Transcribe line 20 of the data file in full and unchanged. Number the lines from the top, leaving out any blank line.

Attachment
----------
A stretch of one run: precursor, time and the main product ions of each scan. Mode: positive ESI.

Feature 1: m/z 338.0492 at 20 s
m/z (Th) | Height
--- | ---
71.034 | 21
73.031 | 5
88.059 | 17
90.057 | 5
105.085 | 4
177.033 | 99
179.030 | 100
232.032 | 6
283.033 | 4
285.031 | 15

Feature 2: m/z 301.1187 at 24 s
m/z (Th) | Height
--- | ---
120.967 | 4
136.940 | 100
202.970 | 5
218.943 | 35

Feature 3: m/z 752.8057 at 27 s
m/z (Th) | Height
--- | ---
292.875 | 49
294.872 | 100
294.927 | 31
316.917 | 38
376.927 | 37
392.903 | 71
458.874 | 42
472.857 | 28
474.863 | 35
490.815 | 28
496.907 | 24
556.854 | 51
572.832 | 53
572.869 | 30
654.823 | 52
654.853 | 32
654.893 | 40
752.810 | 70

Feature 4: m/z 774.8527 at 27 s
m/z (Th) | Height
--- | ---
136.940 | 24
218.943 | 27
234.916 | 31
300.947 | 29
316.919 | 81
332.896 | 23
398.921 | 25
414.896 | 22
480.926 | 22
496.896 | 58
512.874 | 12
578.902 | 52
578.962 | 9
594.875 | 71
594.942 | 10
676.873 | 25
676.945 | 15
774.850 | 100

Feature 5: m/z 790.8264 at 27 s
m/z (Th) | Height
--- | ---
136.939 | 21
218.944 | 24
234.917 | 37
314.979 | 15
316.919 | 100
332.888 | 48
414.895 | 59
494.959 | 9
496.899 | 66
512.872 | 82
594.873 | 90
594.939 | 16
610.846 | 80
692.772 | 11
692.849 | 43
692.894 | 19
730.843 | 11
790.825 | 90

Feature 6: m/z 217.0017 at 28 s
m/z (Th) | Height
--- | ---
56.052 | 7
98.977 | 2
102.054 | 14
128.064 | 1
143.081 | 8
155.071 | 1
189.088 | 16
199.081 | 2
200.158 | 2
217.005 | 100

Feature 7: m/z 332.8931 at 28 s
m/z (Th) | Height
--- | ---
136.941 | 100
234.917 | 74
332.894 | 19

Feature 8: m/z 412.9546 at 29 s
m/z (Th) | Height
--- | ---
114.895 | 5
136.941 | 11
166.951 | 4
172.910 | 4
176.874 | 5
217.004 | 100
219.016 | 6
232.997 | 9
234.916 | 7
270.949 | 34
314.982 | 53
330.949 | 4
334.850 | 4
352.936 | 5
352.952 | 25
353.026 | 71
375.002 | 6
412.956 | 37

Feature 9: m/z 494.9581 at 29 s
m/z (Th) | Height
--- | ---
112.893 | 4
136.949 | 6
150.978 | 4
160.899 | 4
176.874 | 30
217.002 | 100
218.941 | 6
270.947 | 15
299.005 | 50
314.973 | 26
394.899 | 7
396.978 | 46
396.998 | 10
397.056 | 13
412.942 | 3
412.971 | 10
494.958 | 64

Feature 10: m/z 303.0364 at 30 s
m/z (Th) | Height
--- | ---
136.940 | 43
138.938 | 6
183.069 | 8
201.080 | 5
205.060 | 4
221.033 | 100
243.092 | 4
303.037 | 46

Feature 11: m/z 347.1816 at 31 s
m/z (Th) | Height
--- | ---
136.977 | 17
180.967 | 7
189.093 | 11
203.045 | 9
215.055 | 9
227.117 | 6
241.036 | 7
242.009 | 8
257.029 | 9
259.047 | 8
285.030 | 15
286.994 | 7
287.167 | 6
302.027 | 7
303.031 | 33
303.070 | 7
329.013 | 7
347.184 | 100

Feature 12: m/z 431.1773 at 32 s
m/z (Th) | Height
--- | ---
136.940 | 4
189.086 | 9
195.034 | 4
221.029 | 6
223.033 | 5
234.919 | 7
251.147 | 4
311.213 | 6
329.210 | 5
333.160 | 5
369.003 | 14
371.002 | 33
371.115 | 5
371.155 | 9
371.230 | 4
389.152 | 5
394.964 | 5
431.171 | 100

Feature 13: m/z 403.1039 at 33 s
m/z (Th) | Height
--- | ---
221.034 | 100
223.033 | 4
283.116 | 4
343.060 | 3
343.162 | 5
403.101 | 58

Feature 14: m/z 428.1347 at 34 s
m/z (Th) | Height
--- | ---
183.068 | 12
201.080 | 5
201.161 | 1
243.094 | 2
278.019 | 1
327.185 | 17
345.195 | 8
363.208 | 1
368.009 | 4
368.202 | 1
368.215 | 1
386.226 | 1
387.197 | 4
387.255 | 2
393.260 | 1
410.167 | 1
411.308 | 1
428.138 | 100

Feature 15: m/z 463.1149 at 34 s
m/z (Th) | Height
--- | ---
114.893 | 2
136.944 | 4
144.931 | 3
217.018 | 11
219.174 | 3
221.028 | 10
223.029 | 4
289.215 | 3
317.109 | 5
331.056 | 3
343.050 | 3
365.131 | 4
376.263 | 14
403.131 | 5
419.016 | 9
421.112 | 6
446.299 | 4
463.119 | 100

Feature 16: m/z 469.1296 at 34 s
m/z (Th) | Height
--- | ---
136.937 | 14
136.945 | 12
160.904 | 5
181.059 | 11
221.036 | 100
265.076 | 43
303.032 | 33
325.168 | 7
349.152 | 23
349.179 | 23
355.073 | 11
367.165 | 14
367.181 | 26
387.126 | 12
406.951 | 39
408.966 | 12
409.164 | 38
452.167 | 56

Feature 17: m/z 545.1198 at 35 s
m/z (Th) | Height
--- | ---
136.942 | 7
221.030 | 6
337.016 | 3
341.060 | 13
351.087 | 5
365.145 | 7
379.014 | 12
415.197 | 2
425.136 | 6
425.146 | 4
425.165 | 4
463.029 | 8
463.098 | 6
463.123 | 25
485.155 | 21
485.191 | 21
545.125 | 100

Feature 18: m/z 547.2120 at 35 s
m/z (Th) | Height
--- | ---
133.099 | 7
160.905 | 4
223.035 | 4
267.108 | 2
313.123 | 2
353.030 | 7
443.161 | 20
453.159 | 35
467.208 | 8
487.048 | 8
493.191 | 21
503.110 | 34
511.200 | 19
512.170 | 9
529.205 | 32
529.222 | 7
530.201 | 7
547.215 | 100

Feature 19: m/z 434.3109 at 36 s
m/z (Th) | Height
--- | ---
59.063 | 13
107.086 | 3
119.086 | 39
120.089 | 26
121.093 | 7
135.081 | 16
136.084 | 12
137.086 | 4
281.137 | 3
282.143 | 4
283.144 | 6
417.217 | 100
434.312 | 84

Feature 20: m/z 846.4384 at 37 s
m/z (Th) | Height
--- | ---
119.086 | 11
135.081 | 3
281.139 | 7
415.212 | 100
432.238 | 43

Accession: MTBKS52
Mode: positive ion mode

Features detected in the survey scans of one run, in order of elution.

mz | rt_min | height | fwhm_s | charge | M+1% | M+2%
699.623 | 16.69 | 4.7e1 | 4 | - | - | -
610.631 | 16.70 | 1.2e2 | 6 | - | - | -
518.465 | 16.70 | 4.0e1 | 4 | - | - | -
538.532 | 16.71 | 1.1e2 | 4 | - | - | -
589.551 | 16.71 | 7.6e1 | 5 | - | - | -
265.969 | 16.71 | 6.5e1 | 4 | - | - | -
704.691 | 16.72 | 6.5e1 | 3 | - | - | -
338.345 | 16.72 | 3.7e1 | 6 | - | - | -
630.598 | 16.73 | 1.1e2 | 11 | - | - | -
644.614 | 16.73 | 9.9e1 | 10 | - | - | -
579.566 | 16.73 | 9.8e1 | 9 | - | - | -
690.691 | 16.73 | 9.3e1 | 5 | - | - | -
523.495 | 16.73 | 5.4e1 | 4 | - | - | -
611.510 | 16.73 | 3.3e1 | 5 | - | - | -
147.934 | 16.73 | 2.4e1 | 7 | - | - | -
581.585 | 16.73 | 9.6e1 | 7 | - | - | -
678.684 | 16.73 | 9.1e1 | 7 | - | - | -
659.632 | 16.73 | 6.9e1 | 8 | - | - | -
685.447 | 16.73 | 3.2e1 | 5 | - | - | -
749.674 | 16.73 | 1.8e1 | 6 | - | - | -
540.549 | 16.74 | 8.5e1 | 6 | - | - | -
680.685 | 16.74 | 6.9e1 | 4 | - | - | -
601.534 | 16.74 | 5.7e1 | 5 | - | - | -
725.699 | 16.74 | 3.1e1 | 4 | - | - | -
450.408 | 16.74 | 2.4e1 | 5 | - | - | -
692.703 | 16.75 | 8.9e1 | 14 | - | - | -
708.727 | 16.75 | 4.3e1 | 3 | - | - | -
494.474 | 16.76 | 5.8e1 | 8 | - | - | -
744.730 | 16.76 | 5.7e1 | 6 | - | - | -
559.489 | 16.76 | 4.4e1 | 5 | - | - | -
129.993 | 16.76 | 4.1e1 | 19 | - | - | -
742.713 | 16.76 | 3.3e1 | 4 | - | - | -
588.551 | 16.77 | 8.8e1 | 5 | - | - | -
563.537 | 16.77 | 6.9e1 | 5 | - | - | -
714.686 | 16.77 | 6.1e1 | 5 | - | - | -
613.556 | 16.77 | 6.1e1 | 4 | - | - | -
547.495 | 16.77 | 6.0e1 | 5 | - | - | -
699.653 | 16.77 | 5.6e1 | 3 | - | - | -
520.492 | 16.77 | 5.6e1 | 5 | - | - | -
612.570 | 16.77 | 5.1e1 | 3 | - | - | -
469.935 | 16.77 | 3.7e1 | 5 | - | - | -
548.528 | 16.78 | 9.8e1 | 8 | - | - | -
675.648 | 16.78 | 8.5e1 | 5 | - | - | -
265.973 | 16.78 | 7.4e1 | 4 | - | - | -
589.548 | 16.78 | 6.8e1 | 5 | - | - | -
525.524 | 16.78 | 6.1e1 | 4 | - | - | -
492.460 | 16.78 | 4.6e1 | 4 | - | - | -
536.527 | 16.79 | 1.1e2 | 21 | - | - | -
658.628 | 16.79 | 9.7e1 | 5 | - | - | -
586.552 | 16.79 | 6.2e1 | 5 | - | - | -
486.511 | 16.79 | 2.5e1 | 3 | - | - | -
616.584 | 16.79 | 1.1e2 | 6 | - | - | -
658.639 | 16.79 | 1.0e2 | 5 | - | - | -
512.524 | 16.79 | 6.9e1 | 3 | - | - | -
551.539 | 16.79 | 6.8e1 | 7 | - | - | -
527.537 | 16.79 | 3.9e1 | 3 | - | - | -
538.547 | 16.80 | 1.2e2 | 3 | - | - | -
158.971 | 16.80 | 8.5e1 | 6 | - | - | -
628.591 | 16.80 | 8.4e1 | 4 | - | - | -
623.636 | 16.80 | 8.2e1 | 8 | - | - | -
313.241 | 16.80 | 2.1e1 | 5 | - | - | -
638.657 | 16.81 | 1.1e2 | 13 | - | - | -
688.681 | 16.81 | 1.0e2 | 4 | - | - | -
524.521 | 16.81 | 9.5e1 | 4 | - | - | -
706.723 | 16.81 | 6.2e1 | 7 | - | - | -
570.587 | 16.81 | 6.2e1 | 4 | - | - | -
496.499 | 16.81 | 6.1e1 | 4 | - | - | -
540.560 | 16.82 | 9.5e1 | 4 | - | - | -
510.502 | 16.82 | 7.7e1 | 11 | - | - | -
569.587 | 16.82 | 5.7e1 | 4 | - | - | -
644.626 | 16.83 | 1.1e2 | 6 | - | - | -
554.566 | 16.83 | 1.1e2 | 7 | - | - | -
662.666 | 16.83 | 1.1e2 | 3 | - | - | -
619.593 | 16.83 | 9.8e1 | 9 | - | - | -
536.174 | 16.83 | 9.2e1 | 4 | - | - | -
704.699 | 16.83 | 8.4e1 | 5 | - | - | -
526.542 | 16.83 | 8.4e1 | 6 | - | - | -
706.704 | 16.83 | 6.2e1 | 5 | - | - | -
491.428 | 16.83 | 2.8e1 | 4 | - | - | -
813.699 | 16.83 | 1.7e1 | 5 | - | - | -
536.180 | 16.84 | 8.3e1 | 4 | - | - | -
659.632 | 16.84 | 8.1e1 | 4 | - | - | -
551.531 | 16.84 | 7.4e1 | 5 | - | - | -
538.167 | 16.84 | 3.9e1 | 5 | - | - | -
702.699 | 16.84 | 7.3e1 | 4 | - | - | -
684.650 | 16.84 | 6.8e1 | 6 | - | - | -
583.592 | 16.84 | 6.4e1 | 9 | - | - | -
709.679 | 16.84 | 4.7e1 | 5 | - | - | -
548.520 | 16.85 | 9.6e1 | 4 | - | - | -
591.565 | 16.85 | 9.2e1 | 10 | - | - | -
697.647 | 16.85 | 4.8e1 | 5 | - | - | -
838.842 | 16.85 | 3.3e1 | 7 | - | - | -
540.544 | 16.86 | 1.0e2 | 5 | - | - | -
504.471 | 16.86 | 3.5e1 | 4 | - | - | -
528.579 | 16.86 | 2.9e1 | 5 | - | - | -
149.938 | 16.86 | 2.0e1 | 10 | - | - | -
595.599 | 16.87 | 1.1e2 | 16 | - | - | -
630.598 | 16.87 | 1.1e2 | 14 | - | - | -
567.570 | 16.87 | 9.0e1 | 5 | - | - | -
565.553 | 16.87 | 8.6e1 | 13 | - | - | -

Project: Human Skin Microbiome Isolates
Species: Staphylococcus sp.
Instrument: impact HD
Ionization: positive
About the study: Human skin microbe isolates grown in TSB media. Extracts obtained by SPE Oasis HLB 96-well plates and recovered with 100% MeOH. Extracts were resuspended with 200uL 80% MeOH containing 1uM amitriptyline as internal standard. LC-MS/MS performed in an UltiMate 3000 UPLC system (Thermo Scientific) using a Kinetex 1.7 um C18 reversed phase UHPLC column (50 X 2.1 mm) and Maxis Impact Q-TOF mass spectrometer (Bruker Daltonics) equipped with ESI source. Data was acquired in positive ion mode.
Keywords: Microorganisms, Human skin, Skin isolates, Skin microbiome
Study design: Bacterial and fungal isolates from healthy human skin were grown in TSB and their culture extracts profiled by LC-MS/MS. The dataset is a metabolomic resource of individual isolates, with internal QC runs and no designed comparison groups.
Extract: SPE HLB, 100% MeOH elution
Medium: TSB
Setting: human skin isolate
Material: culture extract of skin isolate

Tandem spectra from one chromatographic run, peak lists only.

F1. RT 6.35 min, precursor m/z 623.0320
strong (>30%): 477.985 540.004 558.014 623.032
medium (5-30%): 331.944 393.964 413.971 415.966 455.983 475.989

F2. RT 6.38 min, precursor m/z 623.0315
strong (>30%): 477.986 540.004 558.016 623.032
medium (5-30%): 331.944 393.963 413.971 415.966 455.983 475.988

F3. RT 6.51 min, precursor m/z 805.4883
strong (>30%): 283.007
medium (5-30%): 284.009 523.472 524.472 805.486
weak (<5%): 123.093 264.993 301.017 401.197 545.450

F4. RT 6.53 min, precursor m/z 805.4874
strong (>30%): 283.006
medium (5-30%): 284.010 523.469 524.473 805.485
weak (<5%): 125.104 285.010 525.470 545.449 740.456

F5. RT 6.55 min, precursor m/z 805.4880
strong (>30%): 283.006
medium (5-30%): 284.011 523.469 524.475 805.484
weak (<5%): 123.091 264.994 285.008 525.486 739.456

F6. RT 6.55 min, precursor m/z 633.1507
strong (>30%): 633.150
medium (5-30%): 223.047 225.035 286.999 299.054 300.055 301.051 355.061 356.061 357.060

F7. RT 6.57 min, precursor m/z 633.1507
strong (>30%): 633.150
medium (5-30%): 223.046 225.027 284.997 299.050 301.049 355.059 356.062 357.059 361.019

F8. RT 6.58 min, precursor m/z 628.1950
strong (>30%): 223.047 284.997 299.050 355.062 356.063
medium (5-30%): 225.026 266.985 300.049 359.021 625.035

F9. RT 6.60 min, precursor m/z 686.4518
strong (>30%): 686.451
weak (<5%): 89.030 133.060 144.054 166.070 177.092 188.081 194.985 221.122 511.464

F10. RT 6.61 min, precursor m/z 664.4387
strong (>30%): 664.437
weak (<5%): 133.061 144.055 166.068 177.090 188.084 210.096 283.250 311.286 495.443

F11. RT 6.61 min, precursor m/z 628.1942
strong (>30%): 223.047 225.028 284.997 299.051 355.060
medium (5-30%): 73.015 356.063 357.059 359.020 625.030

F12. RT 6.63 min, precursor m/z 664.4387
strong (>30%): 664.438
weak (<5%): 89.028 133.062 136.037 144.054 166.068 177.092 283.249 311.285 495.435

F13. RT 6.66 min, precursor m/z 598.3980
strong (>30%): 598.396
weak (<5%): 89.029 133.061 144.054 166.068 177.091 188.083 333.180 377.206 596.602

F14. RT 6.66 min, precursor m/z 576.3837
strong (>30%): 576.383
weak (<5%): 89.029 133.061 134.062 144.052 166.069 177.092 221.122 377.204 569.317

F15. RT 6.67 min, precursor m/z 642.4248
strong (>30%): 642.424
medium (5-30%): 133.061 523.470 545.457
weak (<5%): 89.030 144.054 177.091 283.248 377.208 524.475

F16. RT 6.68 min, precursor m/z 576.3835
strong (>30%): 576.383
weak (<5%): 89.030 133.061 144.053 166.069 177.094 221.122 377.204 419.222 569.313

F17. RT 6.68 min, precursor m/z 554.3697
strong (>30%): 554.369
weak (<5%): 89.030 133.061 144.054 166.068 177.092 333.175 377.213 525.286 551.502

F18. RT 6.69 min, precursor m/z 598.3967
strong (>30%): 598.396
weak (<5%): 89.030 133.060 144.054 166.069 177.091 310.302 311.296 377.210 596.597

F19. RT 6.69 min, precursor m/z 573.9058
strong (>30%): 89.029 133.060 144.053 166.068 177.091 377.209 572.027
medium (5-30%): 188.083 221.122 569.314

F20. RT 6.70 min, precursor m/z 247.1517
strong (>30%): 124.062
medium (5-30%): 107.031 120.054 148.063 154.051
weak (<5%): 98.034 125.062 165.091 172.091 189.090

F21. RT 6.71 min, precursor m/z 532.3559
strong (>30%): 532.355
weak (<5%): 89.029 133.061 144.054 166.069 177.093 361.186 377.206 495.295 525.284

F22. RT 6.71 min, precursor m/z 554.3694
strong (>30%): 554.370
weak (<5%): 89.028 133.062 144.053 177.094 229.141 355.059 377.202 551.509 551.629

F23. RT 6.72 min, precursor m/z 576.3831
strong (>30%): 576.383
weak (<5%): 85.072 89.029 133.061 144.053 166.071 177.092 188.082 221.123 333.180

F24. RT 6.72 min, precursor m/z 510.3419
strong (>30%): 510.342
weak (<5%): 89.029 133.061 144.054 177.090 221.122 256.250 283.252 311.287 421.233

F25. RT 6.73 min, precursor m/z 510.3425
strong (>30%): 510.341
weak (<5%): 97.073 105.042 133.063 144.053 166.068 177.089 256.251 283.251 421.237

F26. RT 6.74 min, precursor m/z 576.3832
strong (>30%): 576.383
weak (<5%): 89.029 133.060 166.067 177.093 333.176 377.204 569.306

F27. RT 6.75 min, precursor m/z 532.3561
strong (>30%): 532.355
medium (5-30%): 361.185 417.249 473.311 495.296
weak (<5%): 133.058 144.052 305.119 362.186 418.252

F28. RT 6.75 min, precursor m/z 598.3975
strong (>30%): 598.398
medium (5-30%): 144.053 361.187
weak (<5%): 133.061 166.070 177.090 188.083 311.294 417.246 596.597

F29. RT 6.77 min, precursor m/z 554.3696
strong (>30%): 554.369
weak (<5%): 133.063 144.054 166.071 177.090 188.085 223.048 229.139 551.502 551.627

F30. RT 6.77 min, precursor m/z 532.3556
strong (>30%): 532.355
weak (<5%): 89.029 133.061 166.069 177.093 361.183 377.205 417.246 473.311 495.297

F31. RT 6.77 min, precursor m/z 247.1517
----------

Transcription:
202.970 | 5